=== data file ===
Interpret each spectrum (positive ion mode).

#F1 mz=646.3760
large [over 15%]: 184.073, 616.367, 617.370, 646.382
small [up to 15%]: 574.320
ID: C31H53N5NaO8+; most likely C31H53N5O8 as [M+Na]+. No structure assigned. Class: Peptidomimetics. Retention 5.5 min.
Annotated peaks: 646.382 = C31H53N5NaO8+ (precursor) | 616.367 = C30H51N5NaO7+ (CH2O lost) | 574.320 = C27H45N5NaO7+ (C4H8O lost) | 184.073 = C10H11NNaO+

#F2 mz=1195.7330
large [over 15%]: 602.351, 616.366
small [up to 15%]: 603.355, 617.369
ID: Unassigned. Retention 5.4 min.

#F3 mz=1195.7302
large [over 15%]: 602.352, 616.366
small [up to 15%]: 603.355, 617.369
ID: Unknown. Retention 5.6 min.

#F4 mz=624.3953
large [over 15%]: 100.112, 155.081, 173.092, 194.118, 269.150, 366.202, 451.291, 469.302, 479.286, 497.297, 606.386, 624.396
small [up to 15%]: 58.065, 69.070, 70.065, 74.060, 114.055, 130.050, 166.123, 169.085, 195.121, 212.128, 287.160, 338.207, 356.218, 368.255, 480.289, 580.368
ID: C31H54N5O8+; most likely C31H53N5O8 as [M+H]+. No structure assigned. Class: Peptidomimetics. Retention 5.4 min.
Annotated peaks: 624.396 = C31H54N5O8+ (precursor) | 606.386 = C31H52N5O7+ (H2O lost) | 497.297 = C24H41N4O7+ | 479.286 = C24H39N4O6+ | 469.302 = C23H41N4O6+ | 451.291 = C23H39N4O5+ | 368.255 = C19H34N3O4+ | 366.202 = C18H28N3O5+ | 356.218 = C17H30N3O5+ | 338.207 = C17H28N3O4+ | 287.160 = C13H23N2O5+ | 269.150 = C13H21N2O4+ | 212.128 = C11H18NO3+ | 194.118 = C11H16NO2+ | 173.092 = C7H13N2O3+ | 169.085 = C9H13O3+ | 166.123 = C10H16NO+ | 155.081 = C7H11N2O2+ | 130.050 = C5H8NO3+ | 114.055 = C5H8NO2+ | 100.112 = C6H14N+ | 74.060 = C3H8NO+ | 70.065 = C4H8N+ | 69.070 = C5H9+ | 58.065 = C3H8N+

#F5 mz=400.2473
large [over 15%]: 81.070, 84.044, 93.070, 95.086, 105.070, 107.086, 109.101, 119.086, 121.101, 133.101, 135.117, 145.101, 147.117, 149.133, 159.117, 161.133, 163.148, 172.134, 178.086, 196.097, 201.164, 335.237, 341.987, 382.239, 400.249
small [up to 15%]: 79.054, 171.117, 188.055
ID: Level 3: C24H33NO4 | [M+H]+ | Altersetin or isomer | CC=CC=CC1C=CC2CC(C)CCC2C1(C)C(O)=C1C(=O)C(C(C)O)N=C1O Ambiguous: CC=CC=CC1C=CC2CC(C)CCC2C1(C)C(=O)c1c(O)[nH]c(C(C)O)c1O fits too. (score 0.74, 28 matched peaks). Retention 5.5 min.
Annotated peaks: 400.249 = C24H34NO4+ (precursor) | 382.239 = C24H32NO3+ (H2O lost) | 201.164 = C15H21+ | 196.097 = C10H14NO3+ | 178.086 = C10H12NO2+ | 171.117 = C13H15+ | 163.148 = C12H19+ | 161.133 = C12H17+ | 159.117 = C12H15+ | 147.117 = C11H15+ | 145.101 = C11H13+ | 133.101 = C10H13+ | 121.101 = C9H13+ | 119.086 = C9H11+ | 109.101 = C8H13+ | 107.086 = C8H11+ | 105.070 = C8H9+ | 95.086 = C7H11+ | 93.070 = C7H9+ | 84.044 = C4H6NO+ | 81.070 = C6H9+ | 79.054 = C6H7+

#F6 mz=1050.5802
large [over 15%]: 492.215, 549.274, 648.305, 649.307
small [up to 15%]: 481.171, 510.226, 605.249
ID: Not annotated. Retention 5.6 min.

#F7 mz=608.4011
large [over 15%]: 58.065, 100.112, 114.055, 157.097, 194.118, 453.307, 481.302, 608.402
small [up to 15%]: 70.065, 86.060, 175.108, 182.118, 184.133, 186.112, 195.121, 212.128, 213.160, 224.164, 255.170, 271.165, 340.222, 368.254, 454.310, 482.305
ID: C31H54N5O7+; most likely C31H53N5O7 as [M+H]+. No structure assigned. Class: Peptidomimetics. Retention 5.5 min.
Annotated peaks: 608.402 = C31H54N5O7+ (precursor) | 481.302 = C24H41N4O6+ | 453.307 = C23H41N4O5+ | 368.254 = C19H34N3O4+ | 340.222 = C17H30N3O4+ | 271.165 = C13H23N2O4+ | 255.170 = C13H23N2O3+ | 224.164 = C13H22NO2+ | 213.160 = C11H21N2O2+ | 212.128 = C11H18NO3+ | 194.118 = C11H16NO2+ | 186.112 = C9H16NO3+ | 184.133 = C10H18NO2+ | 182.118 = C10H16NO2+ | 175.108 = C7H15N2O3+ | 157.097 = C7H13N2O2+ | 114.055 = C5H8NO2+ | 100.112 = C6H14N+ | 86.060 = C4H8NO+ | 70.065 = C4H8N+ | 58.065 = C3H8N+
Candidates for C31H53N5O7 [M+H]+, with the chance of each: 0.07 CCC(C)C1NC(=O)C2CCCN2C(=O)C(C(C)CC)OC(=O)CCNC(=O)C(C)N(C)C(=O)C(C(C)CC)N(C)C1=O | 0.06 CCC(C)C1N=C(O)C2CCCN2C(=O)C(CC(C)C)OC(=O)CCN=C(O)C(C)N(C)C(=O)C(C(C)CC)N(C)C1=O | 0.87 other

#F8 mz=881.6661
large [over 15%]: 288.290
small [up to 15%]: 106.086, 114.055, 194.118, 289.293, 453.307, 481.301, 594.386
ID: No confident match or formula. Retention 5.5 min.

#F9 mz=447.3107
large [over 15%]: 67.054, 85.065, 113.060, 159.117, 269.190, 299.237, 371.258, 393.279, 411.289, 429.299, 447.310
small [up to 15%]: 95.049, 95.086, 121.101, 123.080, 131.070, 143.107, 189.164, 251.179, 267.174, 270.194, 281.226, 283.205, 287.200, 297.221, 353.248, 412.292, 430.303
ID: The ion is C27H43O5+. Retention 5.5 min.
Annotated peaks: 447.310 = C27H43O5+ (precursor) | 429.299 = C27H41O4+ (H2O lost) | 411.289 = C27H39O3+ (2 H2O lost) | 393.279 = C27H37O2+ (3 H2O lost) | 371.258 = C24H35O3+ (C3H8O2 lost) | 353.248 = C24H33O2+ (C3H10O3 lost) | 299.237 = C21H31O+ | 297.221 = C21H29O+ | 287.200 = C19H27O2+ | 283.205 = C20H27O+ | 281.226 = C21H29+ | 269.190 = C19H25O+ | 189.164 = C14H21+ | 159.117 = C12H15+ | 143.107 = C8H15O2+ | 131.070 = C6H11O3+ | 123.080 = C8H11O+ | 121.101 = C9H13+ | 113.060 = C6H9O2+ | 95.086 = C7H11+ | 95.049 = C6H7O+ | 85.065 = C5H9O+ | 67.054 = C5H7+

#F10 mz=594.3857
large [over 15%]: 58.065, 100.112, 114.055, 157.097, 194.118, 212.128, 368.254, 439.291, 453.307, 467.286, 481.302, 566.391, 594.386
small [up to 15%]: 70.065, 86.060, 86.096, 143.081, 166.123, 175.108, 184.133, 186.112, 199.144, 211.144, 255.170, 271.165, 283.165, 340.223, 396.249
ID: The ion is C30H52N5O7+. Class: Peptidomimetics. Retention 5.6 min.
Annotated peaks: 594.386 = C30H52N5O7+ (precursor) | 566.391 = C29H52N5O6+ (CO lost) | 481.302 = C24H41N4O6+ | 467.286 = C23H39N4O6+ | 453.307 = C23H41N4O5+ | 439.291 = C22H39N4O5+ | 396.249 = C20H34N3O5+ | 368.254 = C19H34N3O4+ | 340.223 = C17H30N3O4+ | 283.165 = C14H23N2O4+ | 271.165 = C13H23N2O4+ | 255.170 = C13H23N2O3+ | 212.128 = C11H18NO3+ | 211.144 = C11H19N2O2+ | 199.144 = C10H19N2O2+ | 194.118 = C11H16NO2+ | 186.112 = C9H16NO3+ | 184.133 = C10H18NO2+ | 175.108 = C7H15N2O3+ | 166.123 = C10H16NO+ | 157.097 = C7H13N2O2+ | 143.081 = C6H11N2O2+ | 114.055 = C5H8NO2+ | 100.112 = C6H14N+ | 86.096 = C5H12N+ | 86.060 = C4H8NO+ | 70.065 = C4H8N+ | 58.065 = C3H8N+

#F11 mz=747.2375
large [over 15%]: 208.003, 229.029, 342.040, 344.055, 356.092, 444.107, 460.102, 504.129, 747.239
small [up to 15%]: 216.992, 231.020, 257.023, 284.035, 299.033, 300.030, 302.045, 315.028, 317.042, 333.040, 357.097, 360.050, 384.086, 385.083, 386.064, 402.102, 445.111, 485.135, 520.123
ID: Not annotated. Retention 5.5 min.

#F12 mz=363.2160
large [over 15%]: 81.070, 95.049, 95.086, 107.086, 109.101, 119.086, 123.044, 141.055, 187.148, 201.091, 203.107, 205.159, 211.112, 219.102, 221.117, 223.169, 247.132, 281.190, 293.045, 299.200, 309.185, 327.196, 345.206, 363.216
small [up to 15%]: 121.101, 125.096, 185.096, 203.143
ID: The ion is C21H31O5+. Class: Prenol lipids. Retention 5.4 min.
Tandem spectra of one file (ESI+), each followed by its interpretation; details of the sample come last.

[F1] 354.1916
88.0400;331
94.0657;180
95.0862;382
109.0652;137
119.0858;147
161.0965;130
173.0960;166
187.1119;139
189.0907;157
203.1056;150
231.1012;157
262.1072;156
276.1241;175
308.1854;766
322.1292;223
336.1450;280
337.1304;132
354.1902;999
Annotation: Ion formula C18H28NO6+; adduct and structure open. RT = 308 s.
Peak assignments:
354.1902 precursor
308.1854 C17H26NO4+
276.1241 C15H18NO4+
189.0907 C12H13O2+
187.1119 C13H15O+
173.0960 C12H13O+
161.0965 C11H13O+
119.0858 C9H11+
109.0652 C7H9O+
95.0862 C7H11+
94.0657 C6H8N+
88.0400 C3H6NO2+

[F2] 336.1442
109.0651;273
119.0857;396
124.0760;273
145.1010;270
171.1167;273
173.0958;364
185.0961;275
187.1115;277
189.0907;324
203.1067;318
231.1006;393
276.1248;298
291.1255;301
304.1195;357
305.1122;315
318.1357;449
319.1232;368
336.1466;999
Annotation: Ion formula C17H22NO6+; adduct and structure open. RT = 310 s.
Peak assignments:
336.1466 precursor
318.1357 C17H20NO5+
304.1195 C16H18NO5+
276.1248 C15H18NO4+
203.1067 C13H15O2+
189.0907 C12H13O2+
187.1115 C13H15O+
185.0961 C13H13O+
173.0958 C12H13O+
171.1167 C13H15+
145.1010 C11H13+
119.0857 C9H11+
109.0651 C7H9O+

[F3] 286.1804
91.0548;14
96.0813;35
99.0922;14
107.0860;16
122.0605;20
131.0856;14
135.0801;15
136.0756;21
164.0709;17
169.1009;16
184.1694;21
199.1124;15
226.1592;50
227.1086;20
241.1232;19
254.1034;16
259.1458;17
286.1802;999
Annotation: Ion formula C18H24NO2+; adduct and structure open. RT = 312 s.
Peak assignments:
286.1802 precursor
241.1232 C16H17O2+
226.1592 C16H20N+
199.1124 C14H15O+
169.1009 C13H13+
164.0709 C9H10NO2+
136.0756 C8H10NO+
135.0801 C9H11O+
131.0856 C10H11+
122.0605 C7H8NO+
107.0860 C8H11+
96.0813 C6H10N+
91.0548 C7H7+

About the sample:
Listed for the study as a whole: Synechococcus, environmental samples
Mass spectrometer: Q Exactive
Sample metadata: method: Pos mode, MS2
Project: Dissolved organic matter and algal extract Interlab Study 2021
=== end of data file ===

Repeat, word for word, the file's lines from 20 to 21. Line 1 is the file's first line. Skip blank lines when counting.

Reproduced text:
#F5 mz=400.2473
large [over 15%]: 81.070, 84.044, 93.070, 95.086, 105.070, 107.086, 109.101, 119.086, 121.101, 133.101, 135.117, 145.101, 147.117, 149.133, 159.117, 161.133, 163.148, 172.134, 178.086, 196.097, 201.164, 335.237, 341.987, 382.239, 400.249